CONTRIBUTORS

In Maine, Thanksgiving dinner can be made with completely local ingredients

Posted Nov. 26, 2013, at 12:34 p.m.
Robin Barstow
Contributed photo
Robin Barstow

This is the season for Thanksgiving, and I feel gratitude for many things. I am especially grateful for my family, for our community and for the beautiful state of Maine. Woven into all of these things, I also feel gratitude that independent gubernatorial candidate Eliot Cutler wrote a book. Free on his website, it’s titled “A State of Opportunity.” It is impressive. Most motivating to me though is one section about small farmers in Maine.

Last month my family and I watched a documentary that we found at our public library called “FRESH.” We all loved it. The film is about people who are moving away from agribusiness and large-scale food production. It focuses on sustainable farming and small farmers. One of the experts in the film said that if everyone spent just $10 locally this would be enough to start to shift the U.S. economy away from the giants of agribusiness. That statement excited our family.

Already, we buy maple syrup in the spring from family friends who have their own sugaring house. In the summer, we buy seafood from fishermen at the nearby docks. We always buy, of course, local blueberries. On our road, two neighbors sell their eggs, and one has a farm stand with organic vegetables for sale almost every summer day. And in the autumn, we buy apples and pumpkins locally. Buying food from our neighbors gives my husband and me great pleasure. It feels wonderful to know that we are providing healthy food for our family and supporting a part of our community.

From this documentary, we had learned how detrimental “factory farming” is becoming for our country and how important small farmers are becoming in providing healthier, more sustainable food. Then, from reading Cutler’s book, we learned that:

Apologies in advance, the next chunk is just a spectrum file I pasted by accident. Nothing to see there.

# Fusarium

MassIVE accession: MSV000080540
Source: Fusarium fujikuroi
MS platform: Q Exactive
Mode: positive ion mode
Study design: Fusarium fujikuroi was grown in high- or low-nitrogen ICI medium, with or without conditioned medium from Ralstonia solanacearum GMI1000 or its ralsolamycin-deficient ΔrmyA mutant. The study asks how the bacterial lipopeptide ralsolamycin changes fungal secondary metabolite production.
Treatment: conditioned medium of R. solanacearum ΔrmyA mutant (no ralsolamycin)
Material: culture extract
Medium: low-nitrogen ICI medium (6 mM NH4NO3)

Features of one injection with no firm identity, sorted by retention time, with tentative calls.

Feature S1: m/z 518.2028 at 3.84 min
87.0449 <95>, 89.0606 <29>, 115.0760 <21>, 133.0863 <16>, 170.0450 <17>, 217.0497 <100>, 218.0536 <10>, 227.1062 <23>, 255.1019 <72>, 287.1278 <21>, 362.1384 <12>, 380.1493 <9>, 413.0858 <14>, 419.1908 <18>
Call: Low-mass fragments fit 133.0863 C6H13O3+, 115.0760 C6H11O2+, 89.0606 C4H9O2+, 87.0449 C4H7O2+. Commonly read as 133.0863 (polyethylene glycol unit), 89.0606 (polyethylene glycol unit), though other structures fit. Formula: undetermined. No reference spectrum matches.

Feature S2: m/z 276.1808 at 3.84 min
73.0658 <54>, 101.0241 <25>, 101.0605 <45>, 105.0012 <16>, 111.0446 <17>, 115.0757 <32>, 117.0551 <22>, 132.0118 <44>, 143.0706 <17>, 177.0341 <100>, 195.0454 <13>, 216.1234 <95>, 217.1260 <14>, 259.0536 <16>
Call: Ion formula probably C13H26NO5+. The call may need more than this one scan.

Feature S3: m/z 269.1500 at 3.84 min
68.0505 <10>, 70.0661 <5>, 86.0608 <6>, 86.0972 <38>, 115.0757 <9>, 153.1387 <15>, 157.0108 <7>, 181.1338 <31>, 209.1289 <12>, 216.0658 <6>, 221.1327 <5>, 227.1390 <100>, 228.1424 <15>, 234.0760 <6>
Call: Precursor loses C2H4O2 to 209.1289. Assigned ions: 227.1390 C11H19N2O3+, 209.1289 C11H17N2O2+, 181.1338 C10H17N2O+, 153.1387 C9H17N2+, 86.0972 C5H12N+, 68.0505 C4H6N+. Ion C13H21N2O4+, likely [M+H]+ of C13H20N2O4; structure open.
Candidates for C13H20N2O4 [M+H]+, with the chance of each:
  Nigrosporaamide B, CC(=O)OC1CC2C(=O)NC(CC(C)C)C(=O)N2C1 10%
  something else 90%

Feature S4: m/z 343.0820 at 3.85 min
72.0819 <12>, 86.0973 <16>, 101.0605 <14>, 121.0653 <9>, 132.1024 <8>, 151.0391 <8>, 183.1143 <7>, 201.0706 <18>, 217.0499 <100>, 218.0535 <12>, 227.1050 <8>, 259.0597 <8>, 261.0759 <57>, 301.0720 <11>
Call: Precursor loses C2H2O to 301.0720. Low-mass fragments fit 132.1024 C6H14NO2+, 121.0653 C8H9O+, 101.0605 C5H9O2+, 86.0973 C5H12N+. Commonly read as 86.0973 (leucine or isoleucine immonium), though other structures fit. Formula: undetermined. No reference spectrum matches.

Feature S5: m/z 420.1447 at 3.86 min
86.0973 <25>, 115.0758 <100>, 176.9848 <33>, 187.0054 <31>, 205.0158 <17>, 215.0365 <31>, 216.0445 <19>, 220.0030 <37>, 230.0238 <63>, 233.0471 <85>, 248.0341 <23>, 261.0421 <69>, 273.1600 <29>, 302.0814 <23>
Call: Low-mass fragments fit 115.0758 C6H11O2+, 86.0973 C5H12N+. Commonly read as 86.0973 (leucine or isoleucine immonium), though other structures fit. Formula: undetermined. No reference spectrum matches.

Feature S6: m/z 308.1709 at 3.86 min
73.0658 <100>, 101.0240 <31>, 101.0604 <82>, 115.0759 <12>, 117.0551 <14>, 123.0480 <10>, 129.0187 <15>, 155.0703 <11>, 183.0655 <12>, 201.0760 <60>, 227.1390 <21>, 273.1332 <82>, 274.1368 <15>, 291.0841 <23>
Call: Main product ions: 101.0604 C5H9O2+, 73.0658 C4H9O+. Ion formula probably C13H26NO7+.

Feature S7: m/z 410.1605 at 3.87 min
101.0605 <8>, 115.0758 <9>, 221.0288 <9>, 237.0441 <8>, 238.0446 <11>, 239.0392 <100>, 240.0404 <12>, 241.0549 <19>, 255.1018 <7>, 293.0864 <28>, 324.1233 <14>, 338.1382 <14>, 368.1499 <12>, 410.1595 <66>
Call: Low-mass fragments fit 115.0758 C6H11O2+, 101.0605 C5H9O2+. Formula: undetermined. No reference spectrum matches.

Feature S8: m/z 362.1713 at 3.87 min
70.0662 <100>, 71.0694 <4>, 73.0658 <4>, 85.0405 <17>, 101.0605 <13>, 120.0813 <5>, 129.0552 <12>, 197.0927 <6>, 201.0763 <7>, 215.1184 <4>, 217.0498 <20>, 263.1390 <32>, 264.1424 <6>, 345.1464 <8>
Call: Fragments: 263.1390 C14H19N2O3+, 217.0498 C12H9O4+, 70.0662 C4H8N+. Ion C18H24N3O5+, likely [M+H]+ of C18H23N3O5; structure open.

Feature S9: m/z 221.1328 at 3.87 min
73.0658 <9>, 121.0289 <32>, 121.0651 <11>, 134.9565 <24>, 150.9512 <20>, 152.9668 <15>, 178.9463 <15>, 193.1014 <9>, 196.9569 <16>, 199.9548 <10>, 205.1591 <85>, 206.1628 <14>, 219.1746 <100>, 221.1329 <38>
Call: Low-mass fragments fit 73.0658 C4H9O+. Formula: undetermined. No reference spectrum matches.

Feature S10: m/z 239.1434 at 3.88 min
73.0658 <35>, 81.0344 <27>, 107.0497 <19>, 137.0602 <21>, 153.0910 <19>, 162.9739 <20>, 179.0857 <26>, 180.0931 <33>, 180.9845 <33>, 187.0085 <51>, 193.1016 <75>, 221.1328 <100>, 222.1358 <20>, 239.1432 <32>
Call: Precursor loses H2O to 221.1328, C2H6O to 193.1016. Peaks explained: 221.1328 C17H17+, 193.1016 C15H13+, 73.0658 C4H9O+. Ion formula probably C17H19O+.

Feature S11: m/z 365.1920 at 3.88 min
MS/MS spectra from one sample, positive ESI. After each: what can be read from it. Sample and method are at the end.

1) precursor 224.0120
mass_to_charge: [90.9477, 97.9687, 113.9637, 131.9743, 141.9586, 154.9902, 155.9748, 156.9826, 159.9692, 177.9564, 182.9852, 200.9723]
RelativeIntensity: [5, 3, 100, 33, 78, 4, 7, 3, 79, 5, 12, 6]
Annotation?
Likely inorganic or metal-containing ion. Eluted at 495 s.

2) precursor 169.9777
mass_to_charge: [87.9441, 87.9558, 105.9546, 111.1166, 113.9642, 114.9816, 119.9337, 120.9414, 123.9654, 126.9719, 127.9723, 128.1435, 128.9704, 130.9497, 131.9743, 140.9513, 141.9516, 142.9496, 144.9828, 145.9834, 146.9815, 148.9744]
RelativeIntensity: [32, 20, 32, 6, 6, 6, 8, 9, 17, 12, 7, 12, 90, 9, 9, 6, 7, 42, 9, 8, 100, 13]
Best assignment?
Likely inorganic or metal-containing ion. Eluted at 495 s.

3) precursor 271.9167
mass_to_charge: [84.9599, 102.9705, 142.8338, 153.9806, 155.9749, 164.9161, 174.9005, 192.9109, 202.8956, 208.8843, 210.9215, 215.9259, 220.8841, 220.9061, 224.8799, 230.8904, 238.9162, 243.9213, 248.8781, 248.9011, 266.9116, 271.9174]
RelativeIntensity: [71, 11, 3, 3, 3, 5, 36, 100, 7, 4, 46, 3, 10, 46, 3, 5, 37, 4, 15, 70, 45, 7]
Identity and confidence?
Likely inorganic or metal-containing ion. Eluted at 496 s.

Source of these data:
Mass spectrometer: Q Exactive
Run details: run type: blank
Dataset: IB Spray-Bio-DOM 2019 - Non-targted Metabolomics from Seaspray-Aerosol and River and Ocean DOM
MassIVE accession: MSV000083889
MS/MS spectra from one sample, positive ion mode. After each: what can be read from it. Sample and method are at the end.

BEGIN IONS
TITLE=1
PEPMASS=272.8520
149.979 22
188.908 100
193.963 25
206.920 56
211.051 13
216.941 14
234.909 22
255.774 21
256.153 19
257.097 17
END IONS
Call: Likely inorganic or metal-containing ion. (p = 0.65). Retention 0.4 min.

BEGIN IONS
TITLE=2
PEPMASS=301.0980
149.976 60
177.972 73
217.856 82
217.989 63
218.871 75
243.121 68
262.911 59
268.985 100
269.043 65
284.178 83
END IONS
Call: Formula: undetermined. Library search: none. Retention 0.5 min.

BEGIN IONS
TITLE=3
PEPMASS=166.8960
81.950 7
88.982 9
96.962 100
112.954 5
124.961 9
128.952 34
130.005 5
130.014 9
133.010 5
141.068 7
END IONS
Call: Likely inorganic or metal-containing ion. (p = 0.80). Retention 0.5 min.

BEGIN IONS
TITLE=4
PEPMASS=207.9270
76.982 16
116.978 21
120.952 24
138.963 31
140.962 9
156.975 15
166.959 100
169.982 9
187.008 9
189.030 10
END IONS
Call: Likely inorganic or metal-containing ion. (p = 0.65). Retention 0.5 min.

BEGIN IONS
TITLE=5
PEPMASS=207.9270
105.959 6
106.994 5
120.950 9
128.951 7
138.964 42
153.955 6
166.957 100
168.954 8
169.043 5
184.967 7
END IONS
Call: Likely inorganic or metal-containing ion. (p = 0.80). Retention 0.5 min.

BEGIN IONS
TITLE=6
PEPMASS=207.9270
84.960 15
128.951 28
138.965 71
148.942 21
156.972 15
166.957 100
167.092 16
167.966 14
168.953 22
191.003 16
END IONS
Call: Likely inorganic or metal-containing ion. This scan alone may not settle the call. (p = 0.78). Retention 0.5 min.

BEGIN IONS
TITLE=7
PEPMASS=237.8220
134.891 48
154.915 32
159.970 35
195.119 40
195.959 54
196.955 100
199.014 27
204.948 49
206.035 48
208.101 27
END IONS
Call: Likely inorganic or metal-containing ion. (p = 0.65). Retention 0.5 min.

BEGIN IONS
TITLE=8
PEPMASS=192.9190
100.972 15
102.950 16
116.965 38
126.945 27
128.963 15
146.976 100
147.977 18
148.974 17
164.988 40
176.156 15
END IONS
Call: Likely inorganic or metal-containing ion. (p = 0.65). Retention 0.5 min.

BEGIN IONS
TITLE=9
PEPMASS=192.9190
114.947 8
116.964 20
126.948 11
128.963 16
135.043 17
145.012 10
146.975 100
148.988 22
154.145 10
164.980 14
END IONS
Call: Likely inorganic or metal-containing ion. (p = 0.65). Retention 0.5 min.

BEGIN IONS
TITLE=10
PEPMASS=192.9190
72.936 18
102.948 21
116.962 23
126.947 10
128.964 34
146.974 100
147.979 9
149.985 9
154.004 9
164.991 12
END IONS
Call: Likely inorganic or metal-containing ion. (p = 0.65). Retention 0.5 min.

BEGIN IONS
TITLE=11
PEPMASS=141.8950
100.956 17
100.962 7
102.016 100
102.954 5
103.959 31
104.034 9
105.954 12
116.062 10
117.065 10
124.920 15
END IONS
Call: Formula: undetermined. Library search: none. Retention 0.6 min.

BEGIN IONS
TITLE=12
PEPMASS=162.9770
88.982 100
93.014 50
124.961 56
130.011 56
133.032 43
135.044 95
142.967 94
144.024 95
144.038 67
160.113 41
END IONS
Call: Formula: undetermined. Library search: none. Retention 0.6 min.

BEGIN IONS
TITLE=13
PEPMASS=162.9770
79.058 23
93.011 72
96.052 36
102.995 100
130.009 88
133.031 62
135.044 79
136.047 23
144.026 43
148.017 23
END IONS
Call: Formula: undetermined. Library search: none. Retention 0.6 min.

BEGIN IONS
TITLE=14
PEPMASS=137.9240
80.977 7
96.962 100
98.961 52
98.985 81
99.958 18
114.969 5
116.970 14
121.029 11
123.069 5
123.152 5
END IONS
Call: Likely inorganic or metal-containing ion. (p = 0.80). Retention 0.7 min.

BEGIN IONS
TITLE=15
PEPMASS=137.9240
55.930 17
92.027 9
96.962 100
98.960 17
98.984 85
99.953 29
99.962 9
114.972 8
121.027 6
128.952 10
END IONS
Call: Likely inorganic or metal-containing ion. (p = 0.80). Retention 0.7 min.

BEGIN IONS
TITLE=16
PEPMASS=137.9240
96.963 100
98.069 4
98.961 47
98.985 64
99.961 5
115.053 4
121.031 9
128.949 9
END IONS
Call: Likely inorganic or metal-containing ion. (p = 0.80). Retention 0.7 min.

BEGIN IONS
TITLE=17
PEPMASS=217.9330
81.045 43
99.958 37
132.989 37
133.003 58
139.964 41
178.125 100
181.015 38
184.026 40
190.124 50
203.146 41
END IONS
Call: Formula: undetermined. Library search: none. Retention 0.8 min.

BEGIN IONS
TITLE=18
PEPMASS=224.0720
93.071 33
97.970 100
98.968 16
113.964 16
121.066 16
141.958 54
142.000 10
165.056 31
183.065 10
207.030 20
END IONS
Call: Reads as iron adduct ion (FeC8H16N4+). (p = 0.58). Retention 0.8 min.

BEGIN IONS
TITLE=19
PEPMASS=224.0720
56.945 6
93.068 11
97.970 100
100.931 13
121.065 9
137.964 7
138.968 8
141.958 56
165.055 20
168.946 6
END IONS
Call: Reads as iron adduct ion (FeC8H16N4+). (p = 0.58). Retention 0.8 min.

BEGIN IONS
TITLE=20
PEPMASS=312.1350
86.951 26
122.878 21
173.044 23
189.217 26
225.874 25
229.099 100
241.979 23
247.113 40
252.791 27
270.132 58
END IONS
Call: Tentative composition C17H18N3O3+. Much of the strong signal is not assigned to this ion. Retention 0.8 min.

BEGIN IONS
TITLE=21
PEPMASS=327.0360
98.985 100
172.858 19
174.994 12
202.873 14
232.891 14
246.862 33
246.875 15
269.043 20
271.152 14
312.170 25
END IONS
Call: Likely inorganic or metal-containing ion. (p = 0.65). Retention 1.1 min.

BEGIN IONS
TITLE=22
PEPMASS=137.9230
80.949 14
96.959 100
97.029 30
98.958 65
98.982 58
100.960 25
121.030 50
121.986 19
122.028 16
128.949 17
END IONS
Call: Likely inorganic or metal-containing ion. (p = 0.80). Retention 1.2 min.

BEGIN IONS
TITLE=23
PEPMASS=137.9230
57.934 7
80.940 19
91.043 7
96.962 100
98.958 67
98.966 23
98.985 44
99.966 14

“According to the Maine Farmland Trust, there were 6.5 million acres under cultivation in Maine in 1880, when our state was a breadbasket for the northeastern United States. Today there are only 1.3 million cultivated acres — merely 20 percent of what we once had — even though transportation and technology have brought the northeastern markets much closer to us than they were 135 years ago.”

This was interesting history, but what excited us was the following:

“Acreage under cultivation in Maine is slowly growing again, generating jobs and incomes. Many of Maine’s new farmers are young and educated.”

We didn’t know this, and it inspired us. What Cutler had succeeded in doing was lifting our view to see a bigger picture. We already felt happy about buying locally, but now we knew that to do so was contributing to a growing industry in Maine that is good for all of us in the state.

This Thanksgiving we thought we would try to buy everything locally for our meal. Not knowing if that was possible, I called Donna Birdsall, of Horsepower Farm, in Penobscot, who sells organic meat. She told me it was possible! I spoke to her about a turkey, then looked for fruit and vegetable availability at the website “Get Real. Get Maine. I have found out that all of the ingredients for a traditional Thanksgiving meal can be had entirely from Maine.

So in this sweet season of gratitude, I would sincerely like to thank all of our Maine farmers who provide us with healthy, delicious food. And I would like to thank Cutler for writing his book and inspiring me.

Robin Barstow of Lamoine is a master’s of social work student at the University of Maine in Orono and has a Ph.D. in evolutionary biology.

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